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Rag. Comes he to me with finger in the eye,
To tell a tale against my sister here?
Whom I do know, he greatly hath abufde :
And now like a contentious crafty wretch,
He first begins for to complayne himselfe,
When as himselfe is in the greatest fault.
Ile not be partiall in my sisters cause,
Nor yet beleeue his doting vay e reports:
Who for a trile (safely) I dare say,
Vpon a spleene is stolen thence away :
And here (forsooth) he hopeth to haue harbour,
And to be moan'd and made on like a child :
But ere't be long, his comming he shall curse,
And truely say, he came from bad to worse :
Yet will I make fayre weather, to procure
Conuenient meanes, and then Ile Strike it sure.
Enter messenger folus.
Mef. Now happily I am arriued here,
Before the stately palace of the Cambrian king :
If Leir be here safe-feated, and in rest,
To rowse him from it I will do my beft.
Now bags of gold, your vertue is (no doubt)
To make me in my message bold and stout.
The King of heauen preserue your maiesty.
And send your highnesse euerlasting raigne.
Ra. Thanks, good my friend ; but what imports thy
Mes. Kind greetings from the Cornwall queene :
The residue these letters will declare,
She opens the letters. Rag. How fares our royall after ?
Mes. I did leaue her at my parting, in good health.
She reads the letter, frownes and flames.
See how her colour comes and goes agayne,
Now red as scarlet, now as pale as ah :
She how she knits her brow, and bytes her lips,
And lamps, and makes a dumbe hew of disdayne,
Mixt with reuenge, and violent extreames.
Here will be more worke and more crownes for me.
Rag. Alas, poore soule, and hath he víde her thus?
And is he now come hither, with intent
To set diuorce betwixt my lord and me?
Doth he giue out, that he doth heare report,
That I do rule my husband as I lift,
And therefore meanés to alter so the case,
That I Mall know my lord to be my head ?
Well, it were best for him to take good heed,
Or I will make him hop without a head,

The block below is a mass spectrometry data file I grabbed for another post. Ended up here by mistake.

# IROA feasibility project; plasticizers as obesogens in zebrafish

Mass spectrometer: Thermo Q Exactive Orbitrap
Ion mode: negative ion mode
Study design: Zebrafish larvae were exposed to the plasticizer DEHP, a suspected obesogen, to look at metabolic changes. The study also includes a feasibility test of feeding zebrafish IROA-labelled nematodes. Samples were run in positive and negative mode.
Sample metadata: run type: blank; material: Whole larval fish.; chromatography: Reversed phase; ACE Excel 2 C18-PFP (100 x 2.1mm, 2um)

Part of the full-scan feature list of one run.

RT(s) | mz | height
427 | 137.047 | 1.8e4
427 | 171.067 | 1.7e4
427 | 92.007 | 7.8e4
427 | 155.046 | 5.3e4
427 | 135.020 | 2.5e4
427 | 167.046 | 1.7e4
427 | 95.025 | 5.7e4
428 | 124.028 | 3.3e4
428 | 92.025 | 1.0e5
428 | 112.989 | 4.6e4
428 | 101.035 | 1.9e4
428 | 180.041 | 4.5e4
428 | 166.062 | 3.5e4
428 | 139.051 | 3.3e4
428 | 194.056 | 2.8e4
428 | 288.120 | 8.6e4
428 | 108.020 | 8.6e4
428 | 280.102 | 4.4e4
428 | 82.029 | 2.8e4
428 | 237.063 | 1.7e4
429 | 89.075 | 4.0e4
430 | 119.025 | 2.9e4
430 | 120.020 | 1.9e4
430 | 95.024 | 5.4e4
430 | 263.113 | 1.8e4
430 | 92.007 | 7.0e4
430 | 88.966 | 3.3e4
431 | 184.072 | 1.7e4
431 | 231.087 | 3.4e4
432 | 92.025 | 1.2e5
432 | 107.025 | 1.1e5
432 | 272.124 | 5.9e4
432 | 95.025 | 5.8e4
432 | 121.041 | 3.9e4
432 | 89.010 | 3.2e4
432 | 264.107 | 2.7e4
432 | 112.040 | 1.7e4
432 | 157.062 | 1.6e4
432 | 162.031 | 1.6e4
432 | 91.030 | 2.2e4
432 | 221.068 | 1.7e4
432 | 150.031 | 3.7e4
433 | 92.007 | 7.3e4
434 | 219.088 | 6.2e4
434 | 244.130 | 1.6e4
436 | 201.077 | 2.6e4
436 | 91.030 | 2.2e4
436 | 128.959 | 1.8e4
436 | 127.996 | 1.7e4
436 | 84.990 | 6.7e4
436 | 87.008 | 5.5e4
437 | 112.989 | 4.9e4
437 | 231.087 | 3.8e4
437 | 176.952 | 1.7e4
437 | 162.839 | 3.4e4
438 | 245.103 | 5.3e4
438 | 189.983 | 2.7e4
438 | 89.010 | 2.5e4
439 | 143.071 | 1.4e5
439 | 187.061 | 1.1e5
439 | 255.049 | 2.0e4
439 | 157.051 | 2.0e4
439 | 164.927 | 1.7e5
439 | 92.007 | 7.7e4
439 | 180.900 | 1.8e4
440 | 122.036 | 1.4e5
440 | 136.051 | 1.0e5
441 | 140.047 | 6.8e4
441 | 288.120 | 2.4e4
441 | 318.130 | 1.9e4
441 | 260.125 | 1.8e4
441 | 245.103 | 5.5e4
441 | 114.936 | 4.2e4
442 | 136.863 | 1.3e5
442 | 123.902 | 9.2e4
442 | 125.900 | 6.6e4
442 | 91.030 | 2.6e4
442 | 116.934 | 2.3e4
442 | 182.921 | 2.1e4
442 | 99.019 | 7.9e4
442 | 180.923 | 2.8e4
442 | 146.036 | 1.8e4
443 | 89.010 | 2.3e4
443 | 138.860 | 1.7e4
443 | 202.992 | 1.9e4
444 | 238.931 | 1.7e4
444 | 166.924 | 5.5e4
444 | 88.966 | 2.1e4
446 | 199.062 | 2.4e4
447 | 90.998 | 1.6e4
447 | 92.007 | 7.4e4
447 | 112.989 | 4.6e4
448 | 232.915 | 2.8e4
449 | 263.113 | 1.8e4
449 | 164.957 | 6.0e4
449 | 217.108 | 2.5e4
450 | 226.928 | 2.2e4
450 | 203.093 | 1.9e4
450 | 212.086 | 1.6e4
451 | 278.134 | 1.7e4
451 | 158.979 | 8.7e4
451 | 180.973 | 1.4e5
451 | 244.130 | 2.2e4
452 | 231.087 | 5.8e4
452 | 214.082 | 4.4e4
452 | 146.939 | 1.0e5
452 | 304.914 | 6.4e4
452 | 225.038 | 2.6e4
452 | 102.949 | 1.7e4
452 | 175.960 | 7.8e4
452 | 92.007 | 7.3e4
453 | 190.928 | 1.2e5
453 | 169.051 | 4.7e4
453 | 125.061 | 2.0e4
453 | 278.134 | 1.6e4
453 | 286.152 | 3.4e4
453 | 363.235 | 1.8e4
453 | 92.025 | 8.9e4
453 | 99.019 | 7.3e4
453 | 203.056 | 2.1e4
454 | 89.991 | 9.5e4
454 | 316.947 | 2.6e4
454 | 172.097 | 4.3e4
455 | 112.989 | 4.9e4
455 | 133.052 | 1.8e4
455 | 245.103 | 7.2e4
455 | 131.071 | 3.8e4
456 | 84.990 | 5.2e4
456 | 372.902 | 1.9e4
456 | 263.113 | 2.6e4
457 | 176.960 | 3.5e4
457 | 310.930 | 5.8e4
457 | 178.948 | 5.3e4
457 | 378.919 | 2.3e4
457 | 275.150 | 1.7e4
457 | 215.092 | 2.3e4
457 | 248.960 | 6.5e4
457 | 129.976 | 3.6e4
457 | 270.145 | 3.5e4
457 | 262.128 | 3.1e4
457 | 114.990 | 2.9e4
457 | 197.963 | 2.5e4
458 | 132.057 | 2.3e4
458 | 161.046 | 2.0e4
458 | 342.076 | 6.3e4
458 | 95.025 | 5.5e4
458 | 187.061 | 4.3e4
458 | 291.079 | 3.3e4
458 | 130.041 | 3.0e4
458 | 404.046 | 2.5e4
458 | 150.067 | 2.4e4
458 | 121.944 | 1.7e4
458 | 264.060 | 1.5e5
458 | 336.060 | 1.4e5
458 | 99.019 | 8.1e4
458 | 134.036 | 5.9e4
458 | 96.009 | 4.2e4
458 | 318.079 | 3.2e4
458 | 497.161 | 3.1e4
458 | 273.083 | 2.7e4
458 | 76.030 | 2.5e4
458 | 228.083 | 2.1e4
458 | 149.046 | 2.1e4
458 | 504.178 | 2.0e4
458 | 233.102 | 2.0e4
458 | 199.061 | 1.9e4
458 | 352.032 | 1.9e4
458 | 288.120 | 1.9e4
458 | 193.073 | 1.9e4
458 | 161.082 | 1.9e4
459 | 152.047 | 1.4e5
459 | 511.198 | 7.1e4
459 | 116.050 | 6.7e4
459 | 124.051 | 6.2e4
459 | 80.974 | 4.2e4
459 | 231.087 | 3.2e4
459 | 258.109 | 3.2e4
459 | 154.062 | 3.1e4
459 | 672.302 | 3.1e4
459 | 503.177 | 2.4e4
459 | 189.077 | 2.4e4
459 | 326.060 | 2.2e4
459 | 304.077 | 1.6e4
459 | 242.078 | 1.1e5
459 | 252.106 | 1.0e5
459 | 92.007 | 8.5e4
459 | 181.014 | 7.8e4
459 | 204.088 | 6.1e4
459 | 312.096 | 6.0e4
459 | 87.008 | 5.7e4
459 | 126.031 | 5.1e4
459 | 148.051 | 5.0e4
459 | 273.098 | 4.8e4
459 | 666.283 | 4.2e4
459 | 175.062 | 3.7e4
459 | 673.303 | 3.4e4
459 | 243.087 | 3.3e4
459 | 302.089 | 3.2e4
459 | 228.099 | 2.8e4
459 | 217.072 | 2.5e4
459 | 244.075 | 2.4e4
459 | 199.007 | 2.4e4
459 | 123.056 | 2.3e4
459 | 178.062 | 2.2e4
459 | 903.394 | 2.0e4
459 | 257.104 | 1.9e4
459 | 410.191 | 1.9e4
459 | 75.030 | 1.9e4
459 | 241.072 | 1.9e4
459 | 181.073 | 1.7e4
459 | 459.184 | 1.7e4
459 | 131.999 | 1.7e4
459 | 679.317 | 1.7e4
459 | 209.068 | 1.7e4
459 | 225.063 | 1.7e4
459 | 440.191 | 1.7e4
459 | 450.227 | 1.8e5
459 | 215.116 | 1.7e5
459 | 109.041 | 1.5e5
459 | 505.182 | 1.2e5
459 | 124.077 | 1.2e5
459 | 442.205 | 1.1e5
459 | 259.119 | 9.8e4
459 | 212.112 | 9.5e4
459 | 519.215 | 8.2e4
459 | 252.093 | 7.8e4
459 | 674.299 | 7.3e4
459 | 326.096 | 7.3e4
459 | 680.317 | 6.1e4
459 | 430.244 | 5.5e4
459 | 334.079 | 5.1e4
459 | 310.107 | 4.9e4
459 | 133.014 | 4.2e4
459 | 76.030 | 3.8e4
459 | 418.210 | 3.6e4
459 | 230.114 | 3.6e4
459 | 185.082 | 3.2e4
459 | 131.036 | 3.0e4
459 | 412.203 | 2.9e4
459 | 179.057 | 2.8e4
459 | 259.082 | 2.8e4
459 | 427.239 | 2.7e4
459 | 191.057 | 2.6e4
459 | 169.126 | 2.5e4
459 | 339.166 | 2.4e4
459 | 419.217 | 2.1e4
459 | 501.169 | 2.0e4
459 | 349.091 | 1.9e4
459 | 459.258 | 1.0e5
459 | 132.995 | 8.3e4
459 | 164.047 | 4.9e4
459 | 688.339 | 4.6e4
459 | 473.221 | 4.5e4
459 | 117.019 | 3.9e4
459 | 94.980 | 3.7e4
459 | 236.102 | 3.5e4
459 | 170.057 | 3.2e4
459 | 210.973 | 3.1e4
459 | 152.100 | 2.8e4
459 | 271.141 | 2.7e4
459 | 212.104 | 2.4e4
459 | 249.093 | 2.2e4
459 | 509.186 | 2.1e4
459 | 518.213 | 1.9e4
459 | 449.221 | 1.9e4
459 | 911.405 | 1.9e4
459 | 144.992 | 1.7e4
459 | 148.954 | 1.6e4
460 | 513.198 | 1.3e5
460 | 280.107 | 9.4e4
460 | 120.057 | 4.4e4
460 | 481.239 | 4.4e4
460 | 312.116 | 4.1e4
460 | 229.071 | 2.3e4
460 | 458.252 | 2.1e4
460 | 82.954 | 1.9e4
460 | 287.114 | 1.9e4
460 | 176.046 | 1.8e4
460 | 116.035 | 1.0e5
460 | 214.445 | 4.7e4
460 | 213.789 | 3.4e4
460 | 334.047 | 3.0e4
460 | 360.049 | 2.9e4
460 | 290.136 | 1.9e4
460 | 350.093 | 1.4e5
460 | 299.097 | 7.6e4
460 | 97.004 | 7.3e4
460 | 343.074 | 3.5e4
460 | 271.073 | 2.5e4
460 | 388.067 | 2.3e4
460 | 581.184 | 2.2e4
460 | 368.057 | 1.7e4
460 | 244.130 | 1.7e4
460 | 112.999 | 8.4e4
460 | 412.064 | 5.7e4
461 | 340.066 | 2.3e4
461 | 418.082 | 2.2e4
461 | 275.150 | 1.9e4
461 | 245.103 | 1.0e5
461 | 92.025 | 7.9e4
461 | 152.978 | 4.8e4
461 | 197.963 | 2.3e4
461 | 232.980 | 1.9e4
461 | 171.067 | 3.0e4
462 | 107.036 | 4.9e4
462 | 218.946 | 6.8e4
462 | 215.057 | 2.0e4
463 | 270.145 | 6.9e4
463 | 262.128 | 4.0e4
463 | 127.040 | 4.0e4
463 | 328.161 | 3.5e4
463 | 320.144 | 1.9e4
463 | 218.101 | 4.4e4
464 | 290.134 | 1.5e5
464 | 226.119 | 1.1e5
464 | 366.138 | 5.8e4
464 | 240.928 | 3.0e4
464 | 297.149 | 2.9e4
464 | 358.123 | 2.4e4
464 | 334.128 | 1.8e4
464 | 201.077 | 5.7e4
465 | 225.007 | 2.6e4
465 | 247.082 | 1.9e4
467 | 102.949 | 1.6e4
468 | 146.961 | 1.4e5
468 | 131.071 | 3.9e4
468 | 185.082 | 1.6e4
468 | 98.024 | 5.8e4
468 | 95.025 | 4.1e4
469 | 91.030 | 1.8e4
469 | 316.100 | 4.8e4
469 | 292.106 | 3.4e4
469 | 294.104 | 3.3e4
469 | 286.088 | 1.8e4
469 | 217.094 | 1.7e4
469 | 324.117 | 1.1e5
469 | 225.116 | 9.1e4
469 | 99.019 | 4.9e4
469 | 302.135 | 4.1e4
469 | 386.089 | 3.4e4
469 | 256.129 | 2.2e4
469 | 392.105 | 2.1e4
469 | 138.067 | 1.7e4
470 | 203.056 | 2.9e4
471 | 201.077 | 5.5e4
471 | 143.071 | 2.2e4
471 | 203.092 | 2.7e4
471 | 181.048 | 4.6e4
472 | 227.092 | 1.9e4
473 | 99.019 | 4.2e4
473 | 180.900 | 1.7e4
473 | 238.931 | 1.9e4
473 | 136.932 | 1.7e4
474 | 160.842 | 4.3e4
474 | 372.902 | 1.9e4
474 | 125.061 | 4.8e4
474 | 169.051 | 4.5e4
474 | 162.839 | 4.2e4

For his presumption, dottard that he is.
In Cornwall he hath made such mutinies,
First, setting of the king against the queene ;
Then stirring vp the commons 'gainst the king;
That had he there continued any longer,
He had bin call'd in question for his fact.
So vpon that occasion thence he fled,
And comes thus Nily stealing vnto vs :
And now already Goce his comming hither,
My lord and he are growne in such a league,
That I can haue no conference with his grace :
I feare, he doth already intimate
Some forged cauillations 'gainst my state :
Tis therefore best to cut him off in time,
Lest Naunderous rumours once abroad disperst,
It is too late for them to be reuerft.
Friend, as the tennour of these letters (hewes,
My sister puts great confidence in thee,
Mes. She neuer yet committed trust to me,
But that (I hope) she found me alwayes faythfull :
So will I be to any friend of hers,
That hath occasion to imploy my helpe.
Rag. Hast thou the heart to act a stratagem,
And giue a stabbe or two, if need require;
Mel. I have a heart compact of adamant,
Which neuer knew what melting pitty meant.
I weigh no more the murdring of a man,
Then I respect the cracking of a flea,
When I doe catch her byting on my skin.
If you will haue your husband or your father,
Or both of them sent to another world,
Do but commaund me doo't, it shall be done.
Rag. It is ynough, we make no doubt of thee :